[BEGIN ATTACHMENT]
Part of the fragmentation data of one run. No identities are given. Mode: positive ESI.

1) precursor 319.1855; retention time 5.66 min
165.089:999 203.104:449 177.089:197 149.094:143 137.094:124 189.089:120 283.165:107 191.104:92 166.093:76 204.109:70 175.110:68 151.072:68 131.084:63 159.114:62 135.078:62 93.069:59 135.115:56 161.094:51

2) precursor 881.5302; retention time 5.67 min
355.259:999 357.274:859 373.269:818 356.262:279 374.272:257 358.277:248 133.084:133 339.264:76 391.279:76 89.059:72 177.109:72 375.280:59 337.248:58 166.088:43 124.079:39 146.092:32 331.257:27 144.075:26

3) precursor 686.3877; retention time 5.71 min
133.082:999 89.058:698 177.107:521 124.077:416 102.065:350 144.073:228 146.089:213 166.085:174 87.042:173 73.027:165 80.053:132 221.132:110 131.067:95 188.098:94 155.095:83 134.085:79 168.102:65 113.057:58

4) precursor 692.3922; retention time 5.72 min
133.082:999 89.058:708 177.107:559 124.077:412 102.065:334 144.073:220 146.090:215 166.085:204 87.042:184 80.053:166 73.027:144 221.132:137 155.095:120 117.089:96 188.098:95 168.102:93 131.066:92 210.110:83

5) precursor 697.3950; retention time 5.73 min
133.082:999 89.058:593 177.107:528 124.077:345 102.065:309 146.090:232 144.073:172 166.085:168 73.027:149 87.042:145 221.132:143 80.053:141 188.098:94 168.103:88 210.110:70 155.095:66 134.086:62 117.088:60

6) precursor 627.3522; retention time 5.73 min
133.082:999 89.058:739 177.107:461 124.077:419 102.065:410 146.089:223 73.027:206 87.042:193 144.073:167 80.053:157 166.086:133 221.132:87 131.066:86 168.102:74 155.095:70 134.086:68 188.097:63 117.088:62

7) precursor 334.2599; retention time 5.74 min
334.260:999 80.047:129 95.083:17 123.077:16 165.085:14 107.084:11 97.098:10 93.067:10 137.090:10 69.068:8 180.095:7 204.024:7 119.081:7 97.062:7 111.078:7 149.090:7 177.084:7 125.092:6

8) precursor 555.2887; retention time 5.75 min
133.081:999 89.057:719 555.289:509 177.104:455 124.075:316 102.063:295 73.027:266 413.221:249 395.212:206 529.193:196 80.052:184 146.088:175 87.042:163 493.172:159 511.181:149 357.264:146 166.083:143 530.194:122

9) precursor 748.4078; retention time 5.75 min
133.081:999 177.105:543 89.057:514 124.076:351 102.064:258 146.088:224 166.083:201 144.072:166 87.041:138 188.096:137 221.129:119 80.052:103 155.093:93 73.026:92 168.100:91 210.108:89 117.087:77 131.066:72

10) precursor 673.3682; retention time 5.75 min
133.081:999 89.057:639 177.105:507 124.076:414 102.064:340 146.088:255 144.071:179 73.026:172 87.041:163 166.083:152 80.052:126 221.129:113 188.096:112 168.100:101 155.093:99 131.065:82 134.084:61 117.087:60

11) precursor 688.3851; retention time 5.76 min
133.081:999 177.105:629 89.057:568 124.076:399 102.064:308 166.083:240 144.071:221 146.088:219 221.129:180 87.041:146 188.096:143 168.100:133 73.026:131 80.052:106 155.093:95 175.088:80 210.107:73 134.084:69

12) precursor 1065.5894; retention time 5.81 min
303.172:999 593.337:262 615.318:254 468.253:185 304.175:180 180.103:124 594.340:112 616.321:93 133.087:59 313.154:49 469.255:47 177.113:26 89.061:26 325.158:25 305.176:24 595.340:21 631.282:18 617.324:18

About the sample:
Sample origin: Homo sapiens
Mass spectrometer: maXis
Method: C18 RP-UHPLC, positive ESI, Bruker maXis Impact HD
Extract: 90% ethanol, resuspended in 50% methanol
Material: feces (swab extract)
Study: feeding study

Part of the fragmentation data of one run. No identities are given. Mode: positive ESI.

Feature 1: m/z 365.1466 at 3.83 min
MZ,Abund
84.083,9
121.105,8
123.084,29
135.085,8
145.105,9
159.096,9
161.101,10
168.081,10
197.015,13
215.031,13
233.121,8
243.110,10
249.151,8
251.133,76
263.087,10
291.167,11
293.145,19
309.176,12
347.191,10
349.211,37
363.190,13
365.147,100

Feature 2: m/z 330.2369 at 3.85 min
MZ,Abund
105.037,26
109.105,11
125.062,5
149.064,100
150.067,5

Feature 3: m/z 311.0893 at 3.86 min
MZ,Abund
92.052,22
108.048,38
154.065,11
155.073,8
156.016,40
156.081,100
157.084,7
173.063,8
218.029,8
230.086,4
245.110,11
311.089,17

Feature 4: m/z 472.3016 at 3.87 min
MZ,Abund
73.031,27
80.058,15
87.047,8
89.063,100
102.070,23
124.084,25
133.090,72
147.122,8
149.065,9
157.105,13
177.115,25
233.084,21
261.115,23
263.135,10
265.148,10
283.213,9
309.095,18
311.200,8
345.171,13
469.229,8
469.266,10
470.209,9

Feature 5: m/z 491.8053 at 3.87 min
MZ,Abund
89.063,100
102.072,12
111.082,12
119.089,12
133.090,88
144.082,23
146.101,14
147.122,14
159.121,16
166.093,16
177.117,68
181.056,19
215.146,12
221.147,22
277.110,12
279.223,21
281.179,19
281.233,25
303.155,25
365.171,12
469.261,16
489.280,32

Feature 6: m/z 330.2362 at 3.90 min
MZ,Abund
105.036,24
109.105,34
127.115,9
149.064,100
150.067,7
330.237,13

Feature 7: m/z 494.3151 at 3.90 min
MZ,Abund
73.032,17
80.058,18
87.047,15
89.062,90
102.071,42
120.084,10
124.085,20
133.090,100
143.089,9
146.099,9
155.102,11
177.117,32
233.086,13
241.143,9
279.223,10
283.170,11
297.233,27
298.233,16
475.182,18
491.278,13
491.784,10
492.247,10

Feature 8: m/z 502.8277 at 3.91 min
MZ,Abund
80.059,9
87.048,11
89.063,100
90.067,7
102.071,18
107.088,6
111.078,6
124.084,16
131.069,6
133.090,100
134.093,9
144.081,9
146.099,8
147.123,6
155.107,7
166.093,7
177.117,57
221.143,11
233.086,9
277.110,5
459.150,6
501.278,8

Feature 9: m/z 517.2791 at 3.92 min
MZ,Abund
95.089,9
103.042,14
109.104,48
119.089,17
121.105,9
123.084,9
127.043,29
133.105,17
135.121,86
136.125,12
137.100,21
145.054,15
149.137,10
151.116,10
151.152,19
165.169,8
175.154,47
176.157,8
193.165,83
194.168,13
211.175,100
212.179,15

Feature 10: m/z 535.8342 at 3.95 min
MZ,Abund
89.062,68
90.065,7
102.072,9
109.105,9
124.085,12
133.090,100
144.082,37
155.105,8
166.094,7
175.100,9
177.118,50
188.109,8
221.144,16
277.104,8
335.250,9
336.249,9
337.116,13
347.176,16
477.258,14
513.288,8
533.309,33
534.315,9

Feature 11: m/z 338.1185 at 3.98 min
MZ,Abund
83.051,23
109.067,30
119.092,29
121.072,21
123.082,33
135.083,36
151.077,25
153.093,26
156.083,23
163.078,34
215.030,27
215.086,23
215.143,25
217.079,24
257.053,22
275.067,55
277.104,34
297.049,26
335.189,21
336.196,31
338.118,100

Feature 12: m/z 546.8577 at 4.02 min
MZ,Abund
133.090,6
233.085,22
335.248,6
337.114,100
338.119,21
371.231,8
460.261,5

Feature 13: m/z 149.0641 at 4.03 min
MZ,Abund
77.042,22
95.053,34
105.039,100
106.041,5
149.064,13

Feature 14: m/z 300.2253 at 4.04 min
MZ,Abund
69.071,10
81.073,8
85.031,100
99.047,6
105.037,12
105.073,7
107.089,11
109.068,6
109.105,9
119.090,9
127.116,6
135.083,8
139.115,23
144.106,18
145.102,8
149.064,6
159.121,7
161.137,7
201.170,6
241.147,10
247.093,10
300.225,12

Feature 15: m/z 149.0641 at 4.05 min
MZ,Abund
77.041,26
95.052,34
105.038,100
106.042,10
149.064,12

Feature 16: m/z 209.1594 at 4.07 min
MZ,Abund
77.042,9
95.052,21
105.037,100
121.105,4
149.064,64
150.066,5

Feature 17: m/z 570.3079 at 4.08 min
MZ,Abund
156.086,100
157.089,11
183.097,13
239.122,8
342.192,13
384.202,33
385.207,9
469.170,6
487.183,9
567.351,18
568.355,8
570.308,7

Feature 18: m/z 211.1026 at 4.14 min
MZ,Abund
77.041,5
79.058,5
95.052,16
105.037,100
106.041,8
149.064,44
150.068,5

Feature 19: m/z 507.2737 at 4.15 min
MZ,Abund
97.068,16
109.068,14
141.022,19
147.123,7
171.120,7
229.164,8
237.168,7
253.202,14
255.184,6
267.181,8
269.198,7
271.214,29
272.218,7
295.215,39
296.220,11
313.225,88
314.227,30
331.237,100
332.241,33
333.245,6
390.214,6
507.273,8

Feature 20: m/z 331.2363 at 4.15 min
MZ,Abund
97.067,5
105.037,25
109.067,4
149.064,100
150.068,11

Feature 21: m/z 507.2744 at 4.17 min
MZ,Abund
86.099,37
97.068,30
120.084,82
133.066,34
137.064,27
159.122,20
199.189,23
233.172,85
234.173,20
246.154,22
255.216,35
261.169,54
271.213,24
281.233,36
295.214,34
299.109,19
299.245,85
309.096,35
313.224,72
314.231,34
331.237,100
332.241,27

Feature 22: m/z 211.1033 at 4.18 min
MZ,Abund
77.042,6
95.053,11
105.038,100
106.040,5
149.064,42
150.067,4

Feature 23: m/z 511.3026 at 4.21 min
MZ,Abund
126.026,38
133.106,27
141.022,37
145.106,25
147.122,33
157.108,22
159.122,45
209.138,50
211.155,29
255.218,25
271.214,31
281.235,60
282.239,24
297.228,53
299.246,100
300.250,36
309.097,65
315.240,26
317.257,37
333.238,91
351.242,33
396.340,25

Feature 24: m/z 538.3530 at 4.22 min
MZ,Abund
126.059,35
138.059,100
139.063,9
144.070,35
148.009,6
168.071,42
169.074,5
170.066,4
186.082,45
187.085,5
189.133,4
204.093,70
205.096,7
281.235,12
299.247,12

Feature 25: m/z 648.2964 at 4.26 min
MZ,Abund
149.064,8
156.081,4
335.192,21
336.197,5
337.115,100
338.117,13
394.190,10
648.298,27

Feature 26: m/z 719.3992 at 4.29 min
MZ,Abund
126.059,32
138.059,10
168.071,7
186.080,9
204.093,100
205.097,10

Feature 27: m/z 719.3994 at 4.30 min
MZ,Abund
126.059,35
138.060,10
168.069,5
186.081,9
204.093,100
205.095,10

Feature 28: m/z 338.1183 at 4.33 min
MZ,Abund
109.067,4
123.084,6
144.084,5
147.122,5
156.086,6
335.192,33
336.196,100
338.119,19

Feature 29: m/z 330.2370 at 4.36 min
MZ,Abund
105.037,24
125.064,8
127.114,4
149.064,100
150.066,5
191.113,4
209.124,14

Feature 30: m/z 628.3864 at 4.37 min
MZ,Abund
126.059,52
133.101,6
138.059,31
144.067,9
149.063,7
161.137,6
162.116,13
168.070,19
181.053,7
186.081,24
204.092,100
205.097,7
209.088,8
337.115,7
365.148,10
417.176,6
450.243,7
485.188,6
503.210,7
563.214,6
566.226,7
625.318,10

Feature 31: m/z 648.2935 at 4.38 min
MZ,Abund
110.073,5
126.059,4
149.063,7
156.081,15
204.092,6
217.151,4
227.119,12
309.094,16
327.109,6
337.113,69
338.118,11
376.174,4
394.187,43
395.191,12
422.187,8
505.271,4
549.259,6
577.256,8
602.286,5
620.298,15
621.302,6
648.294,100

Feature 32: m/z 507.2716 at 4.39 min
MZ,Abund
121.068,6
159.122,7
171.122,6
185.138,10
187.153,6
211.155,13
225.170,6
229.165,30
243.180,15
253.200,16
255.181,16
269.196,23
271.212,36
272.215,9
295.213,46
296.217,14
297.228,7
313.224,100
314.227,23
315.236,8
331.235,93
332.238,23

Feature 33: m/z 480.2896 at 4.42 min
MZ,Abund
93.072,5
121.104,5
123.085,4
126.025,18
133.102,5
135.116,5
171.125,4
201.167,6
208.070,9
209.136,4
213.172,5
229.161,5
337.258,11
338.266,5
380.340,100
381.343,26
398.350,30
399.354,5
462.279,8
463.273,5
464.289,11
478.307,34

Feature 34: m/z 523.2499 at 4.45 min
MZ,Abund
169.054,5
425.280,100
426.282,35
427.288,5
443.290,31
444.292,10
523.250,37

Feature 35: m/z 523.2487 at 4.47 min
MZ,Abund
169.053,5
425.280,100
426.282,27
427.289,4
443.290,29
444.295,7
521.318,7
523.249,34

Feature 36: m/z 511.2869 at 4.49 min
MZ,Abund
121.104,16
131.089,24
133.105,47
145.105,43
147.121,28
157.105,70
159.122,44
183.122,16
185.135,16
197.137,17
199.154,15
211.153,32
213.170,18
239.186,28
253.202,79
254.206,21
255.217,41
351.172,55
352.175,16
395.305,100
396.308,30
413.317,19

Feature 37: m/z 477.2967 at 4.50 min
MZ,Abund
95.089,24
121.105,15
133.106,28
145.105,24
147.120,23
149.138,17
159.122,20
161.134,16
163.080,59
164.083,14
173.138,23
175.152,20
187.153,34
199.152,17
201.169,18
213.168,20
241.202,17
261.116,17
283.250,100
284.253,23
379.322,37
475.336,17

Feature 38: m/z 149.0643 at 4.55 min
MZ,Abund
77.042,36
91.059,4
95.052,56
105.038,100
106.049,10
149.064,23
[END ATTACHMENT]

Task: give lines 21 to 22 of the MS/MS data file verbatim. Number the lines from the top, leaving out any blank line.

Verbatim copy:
133.081:999 89.057:639 177.105:507 124.076:414 102.064:340 146.088:255 144.071:179 73.026:172 87.041:163 166.083:152 80.052:126 221.129:113 188.096:112 168.100:101 155.093:99 131.065:82 134.084:61 117.087:60

11) precursor 688.3851; retention time 5.76 min